As the UK embraces flexible working and more people than ever work from home, many of us have adopted a more sedentary lifestyle, which isn’t great for our health. Here, we look at what we can do to remedy that.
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Most of us know that sitting down all day is very bad for us. And in this post-pandemic world many of us now work from home, adopting a lifestyle perhaps even more sedentary than our former office job ever was.
It wasn’t that long ago that eight hours of sitting in front of a computer was regularly broken up by meetings we had to walk to, lunch breaks strolling into town and a cheeky gossip standing around the coffee machine.
But with the advent of home-working, for many all this is now a thing of the past. When you’re all snug at home, what is there to get up for, exactly? Zoom meetings? Stay seated. Lunch break? Might as well eat it sat at your desk. Gossip? Send a text or email. While seated.
We may get up to answer the door to the postman, but that really is about it.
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This is, of course, great news for convenience and cost-saving – but it’s rather less good for our bodies.
With that in mind, just how long is too long to be sitting? And should we be standing instead? Is that better for us?
Obviously, as human beings, we are not designed to stand all day — or sit all day, for that matter. We’re meant to be walking around and being active. But that doesn’t sit well – quite literally – with a home -based office job. So in an effort to find out what’s the best thing to do, let’s first take a look at what prolonged sitting and standing actually does to the body:
Five things that sitting all day can do to you:
weak legs and glutes
By sitting all day, your lower body muscles are doing nothing to hold you up. These muscles then begin to weaken, making you more likely to get injured.
Piling on the pounds
Sitting idly all day inhibits the body’s ability to process fats and sugars. One study found that people who spend more time sitting than usual gained more weight around the middle, which is the most dangerous place to store fat.
Getty Images/Science Photo Library)
Bad back and tight hips
If you sit all day, your hips and back will suffer. Sitting causes your hip flexors to shorten, with the seated position hurting your back if you have a bad posture, causing compression on the discs in your spine.
While far from proven, emerging studies have suggested that prolonged sitting can increase your risk of certain types of cancer, including uterine, lung and colon cancers.
Anxiety and depression
Studies have found that depression and anxiety tend to be higher in people who sit the most. This is thought to be down to the sheer lack of movement, which can be mitigated with regular exercise once free of the home office.
Five things that standing all day can do to you:
Standing for eight hours a day in one position is bad for you as it causes your heart rate and blood pressure to rise. Standing takes more effort than sitting, so fatigue can set in which can make it harder to concentrate and be productive.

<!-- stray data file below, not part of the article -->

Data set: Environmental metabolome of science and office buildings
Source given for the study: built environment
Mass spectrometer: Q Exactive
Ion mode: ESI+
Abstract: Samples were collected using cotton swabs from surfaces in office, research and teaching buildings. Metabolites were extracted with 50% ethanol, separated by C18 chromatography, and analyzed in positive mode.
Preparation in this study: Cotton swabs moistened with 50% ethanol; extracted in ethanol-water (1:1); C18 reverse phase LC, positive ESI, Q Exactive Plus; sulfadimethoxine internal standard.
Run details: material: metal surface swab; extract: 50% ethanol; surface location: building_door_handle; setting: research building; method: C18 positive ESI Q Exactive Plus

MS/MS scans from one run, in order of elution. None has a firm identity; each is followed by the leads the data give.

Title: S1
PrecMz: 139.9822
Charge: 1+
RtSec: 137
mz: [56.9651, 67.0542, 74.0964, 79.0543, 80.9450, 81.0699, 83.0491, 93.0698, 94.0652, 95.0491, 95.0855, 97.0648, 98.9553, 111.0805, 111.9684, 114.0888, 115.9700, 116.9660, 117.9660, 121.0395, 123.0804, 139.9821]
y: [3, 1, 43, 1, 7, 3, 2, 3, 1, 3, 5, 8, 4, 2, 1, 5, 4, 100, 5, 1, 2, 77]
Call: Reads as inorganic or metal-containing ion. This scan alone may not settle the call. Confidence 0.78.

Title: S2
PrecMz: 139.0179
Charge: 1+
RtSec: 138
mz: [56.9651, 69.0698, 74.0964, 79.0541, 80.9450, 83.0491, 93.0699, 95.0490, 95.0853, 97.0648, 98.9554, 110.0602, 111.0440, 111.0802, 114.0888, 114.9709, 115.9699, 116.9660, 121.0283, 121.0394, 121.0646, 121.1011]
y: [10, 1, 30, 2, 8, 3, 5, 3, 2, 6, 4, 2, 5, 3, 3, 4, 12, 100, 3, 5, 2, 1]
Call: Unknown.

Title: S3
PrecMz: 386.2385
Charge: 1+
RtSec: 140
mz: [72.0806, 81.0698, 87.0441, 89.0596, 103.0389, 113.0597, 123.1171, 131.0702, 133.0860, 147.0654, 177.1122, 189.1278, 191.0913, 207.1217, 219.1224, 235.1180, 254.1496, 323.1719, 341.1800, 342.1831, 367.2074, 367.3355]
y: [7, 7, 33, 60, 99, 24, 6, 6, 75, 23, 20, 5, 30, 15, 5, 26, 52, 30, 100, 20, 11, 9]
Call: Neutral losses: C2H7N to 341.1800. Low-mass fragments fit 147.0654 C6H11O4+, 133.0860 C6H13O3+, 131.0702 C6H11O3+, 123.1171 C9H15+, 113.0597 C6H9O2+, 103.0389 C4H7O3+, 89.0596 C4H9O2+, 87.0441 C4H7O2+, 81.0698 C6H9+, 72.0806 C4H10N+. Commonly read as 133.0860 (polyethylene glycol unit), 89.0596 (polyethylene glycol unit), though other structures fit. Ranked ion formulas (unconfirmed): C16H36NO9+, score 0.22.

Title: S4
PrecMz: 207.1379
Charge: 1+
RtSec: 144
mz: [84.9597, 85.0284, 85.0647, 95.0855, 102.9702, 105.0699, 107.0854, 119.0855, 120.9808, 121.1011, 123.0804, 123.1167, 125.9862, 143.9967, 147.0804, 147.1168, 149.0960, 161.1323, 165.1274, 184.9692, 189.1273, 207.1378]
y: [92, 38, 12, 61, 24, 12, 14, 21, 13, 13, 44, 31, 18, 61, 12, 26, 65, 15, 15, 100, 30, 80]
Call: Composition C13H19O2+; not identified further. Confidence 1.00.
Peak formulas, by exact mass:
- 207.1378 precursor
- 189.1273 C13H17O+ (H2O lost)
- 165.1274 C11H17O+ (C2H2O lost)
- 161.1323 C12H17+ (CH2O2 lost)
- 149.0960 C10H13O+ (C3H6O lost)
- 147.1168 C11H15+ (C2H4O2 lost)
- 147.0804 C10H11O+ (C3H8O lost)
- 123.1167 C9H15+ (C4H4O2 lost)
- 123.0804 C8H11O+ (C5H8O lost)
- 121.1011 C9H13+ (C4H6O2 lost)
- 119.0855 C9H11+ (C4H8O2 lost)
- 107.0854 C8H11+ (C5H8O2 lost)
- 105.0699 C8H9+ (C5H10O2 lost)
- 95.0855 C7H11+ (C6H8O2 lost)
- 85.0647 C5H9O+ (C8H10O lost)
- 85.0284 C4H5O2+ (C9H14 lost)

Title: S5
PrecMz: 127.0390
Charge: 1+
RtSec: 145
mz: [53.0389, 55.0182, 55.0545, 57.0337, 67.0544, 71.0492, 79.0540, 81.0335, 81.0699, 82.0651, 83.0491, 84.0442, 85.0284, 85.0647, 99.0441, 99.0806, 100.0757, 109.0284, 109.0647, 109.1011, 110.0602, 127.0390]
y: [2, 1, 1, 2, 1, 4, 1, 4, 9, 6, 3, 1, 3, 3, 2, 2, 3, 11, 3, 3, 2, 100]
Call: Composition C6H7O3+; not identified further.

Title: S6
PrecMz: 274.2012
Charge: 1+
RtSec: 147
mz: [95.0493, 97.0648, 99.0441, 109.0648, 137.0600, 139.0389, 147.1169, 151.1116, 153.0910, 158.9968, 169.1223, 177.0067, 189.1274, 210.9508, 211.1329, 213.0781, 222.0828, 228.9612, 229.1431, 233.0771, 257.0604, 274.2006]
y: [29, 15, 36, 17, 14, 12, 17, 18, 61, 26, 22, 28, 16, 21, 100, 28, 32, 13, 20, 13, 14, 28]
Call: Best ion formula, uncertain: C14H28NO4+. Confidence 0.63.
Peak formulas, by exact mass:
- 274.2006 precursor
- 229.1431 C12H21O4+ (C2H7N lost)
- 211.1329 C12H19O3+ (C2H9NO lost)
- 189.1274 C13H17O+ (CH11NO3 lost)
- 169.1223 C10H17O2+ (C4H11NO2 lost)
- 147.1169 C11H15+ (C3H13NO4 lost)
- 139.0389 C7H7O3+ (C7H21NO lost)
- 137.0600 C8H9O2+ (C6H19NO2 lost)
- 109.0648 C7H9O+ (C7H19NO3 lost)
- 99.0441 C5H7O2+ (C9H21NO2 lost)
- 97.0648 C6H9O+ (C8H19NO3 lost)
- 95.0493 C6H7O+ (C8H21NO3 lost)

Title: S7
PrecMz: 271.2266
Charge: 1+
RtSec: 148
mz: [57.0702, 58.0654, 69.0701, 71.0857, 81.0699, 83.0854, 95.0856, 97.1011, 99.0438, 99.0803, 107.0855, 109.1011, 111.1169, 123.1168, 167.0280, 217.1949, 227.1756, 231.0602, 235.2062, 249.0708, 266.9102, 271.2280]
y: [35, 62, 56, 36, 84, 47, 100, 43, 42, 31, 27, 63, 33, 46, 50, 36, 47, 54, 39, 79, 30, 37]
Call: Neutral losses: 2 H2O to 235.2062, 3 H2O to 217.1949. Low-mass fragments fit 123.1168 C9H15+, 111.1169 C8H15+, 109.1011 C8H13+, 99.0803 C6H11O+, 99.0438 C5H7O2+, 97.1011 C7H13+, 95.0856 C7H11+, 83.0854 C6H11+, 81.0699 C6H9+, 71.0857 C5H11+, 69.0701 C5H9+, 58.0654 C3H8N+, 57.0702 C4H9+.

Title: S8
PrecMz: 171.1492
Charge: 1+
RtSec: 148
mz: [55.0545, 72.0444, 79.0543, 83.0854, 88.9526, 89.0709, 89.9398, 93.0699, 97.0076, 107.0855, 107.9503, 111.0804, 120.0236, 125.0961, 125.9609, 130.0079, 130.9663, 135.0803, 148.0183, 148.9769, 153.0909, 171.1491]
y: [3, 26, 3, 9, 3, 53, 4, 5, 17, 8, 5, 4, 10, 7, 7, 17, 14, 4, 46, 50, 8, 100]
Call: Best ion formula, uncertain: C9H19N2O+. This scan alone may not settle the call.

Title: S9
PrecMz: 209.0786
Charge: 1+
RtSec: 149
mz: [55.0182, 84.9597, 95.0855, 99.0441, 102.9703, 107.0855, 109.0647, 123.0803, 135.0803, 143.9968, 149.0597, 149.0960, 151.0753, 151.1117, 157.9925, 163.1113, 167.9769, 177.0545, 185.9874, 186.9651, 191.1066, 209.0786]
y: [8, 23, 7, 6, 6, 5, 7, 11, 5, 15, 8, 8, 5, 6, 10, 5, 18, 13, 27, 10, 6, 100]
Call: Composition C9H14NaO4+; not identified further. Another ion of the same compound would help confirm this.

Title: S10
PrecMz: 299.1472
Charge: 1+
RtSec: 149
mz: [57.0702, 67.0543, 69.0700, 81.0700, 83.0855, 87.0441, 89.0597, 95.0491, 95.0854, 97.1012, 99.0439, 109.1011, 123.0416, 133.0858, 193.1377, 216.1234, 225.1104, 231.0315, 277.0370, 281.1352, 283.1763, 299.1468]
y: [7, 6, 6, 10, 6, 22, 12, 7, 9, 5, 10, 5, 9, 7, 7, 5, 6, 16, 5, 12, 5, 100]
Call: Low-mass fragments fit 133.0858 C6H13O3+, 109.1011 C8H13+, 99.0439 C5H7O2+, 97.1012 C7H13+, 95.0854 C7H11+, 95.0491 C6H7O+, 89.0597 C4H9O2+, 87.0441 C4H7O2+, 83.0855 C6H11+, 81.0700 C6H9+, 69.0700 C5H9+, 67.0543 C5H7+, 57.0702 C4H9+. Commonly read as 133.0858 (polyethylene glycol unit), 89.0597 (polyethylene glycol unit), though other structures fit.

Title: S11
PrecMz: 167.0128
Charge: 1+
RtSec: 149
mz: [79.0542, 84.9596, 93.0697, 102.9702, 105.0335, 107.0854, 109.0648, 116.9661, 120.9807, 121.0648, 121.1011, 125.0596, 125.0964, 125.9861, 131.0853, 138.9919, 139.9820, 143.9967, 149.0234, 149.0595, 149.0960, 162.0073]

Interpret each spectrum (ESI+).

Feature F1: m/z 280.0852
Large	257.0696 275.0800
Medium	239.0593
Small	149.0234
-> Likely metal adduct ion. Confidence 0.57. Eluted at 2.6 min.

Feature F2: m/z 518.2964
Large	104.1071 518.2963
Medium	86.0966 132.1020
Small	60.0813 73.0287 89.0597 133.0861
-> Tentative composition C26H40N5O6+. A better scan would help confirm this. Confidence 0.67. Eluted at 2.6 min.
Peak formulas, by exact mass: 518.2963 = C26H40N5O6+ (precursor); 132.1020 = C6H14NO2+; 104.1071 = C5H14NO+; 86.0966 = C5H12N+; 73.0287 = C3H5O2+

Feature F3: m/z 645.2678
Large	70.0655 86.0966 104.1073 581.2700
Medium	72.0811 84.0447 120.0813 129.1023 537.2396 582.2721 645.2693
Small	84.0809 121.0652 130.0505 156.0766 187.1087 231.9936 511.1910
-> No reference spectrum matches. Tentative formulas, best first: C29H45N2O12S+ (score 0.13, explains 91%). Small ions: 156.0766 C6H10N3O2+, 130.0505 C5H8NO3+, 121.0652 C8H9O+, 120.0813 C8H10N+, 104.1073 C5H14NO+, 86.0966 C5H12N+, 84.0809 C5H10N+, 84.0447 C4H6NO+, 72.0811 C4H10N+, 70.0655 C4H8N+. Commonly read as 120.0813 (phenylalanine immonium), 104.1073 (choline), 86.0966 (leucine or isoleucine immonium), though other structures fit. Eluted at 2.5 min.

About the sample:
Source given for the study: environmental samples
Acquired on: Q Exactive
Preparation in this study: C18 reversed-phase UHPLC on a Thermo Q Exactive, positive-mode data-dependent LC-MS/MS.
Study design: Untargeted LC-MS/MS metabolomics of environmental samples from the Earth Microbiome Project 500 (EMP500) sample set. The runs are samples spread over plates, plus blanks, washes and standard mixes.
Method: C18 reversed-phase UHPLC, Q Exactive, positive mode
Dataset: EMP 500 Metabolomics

Standing all day can affect your back. The increased pressure on your spine can make the lower back muscles tighten and spasm, leading to pain.
Increased risk of deep vein thrombosis (DVT)
Prolonged standing can cause blood clots in your legs. If your legs already have insufficient blood flow, standing for extended periods can have the exact same effect as sitting for too long.
Standing too much can lead to venous insufficiency, which causes the veins to swell and stay filled with blood. This is because the heart has to work harder to pump the blood back up to the heart and lungs, fighting against gravity as it does so.
It is the lack of blood flow that causes muscles to tire more easily and causes pain in the feet, legs, back and neck. Keeping your body in a standing position requires muscular effort while reducing blood supply to these muscles.
So what’s the answer?
Taking all the above into account, it is clear how vital it is to strike the right balance between sitting and standing when you have to be at a workstation for eight hours at a time.
Sitting all day is very bad for us, as is standing.
So what we need to do is strike a middle ground, allowing for more breaks without feeling guilty about being lazy or not getting enough exercise.
Ultimately, experts agree that standing at work is generally better than sitting. But you need to monitor how much you stand throughout the day. Using a sit-stand desk at work can help relieve back and neck pain, reduce spikes in blood sugar, and improve blood circulation.
A standing desk, or standing desk converter, is generally a good idea – but it is important to break this up with periods of sitting, such as when on your lunch break, or perhaps for an hour or two during the day.
When people find working at a standing desk uncomfortable, this is often simply down to their body not being accustomed to using their core muscles for such an extended length of time.
This is why it is best to alternate between sitting and standing until you can acclimatise to standing without it taking such a toll on your body.